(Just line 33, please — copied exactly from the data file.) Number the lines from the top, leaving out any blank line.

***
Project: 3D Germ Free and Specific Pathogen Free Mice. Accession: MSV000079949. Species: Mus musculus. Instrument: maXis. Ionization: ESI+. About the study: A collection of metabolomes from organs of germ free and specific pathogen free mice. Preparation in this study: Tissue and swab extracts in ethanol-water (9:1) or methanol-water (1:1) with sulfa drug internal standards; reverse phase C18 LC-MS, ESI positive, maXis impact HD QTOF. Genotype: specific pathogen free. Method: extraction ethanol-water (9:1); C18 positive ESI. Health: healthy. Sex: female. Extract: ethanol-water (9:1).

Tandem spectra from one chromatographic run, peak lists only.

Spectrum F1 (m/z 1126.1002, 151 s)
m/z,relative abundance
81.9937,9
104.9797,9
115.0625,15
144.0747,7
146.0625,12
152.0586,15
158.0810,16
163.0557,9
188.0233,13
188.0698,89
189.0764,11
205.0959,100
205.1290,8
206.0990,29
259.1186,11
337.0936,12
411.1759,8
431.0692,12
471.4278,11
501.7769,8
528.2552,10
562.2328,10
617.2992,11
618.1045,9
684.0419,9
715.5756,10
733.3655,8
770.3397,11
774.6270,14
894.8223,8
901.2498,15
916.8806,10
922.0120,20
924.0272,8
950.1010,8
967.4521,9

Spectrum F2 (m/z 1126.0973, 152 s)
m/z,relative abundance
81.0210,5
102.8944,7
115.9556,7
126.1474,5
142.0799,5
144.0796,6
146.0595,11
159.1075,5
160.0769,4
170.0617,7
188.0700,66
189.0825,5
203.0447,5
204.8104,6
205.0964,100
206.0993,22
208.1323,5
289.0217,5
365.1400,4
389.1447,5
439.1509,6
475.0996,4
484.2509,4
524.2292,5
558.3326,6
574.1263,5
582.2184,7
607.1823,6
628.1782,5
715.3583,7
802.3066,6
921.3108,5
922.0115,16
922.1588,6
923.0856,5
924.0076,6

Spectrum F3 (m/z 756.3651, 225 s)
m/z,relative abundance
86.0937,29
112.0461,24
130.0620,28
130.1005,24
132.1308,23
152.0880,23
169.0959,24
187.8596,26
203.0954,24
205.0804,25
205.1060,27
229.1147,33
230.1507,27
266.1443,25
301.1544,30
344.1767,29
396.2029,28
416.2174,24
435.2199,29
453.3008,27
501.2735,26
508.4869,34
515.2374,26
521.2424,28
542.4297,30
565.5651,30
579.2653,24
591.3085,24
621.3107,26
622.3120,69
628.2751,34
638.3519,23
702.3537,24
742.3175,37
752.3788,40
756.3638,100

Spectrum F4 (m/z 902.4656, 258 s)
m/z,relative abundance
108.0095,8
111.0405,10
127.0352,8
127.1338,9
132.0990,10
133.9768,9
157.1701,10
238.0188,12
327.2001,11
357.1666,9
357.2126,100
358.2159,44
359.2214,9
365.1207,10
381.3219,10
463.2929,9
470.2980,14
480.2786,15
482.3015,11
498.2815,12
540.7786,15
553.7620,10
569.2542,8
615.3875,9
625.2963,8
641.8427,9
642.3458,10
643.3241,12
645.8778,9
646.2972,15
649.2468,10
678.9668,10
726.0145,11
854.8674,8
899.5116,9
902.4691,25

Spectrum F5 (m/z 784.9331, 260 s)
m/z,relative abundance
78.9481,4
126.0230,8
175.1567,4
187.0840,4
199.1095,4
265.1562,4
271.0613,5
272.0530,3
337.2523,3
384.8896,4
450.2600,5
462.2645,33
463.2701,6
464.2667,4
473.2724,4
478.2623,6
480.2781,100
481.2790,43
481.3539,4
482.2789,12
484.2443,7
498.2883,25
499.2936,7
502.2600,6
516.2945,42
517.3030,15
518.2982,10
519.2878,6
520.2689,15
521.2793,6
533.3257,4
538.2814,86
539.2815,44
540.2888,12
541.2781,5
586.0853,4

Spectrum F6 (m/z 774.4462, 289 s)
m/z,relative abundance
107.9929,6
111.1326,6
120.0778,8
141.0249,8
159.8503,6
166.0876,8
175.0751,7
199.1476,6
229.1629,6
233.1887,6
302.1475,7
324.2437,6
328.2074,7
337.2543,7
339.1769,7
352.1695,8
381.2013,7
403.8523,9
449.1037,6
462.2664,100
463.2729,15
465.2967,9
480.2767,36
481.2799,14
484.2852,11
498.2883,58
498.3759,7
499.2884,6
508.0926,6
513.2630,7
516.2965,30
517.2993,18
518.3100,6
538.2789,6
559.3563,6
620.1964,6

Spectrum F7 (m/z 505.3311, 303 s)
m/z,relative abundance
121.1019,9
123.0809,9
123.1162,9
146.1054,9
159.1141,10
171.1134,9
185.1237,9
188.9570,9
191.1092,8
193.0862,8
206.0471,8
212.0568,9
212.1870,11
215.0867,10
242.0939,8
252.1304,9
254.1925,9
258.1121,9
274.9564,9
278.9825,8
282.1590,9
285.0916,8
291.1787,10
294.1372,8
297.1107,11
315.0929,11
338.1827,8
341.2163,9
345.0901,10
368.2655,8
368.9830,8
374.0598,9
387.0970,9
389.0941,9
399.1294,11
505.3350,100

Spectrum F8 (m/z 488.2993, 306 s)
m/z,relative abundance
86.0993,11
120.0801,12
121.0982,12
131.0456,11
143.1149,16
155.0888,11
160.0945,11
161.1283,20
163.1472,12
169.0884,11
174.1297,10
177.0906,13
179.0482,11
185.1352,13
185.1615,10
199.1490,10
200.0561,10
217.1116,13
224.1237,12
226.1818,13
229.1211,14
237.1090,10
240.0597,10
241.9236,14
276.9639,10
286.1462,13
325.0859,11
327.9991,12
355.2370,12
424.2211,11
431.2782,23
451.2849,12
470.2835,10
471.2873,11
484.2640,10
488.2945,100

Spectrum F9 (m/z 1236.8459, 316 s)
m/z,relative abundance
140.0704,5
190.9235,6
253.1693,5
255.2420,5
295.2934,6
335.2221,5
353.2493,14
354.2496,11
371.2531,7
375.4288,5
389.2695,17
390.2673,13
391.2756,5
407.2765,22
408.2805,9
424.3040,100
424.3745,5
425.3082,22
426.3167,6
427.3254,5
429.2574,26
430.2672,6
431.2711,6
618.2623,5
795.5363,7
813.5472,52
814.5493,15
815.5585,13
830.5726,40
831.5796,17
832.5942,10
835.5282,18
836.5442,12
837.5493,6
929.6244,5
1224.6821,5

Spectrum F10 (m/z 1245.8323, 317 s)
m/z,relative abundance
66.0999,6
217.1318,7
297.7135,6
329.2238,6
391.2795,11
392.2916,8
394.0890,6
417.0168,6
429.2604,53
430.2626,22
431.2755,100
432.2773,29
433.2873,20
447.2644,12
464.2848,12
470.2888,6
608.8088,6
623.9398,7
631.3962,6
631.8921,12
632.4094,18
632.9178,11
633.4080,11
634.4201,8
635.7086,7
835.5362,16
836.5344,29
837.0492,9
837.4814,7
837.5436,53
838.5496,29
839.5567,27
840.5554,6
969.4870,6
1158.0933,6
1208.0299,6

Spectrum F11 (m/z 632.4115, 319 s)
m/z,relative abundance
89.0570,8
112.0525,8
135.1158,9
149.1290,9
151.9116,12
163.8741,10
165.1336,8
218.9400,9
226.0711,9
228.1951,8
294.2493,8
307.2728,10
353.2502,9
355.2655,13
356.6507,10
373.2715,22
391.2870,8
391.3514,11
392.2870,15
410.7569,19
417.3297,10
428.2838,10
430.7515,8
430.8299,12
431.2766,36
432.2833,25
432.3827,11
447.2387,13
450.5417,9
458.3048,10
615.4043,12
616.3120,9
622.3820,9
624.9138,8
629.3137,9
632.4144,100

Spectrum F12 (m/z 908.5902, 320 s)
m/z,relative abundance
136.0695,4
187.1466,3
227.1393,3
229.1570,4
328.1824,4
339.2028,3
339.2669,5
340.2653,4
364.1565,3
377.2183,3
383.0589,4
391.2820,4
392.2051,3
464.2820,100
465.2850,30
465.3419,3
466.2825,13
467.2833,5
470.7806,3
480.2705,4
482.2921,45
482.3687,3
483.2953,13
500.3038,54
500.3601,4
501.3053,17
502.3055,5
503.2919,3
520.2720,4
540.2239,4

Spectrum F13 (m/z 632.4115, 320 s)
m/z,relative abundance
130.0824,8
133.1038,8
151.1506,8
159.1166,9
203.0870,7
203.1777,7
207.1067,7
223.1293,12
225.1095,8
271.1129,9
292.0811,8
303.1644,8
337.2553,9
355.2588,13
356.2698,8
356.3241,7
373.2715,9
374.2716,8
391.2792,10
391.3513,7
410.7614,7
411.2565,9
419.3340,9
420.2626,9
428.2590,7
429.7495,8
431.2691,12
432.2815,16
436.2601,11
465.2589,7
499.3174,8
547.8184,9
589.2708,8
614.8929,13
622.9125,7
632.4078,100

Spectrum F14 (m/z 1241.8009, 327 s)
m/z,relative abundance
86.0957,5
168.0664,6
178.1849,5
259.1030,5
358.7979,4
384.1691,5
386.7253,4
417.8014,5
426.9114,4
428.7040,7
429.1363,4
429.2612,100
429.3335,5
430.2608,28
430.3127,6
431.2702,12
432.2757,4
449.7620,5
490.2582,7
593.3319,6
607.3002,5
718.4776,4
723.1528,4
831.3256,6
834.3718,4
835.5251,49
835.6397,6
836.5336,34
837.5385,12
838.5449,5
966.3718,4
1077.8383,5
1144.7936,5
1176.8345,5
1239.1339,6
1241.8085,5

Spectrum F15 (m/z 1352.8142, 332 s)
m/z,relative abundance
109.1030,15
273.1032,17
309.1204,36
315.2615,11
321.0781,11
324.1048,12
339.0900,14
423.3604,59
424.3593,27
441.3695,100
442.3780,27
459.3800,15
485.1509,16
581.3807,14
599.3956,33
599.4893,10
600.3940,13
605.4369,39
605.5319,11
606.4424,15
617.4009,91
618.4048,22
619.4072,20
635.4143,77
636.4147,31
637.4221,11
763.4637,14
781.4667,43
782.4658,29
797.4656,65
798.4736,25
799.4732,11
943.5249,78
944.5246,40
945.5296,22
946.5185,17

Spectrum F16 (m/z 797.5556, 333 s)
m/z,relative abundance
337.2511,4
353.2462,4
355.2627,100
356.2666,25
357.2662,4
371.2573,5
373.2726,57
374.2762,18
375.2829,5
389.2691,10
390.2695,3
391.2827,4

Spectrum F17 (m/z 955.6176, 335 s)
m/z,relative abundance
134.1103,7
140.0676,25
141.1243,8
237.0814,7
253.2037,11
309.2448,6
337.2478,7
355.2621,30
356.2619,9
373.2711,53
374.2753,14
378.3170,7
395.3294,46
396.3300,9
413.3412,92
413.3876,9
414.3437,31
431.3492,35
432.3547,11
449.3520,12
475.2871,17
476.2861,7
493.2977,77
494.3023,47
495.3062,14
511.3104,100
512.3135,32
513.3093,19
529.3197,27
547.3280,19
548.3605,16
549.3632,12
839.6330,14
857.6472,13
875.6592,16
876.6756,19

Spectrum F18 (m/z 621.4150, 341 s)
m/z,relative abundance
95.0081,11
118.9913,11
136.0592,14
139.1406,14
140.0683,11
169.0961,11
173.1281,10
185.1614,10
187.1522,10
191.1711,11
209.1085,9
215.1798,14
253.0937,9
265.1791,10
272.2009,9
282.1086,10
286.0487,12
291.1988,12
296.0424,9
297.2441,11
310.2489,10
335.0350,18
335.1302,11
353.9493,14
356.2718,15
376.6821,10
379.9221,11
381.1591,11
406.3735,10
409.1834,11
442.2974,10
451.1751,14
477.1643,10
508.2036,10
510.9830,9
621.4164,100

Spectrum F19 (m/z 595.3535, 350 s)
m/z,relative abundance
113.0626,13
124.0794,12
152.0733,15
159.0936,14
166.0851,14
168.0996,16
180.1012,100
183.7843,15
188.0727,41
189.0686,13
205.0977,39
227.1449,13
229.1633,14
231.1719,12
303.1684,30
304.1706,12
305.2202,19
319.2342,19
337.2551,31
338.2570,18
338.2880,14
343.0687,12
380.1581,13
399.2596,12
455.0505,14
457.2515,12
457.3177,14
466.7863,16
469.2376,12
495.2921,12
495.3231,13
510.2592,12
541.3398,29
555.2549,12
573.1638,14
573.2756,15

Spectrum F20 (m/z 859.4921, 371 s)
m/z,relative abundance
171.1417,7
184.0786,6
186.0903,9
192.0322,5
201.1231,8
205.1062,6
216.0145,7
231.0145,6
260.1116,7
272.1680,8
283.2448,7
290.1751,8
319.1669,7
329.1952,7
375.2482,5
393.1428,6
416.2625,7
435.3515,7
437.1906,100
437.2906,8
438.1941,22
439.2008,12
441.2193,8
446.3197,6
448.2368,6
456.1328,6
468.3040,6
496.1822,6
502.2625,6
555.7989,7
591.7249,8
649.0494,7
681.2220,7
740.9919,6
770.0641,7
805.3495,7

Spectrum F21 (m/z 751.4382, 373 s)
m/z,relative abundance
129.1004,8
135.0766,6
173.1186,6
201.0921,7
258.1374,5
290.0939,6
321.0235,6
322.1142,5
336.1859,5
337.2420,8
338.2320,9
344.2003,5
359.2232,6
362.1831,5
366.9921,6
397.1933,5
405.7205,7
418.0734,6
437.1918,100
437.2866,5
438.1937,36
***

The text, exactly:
774.6270,14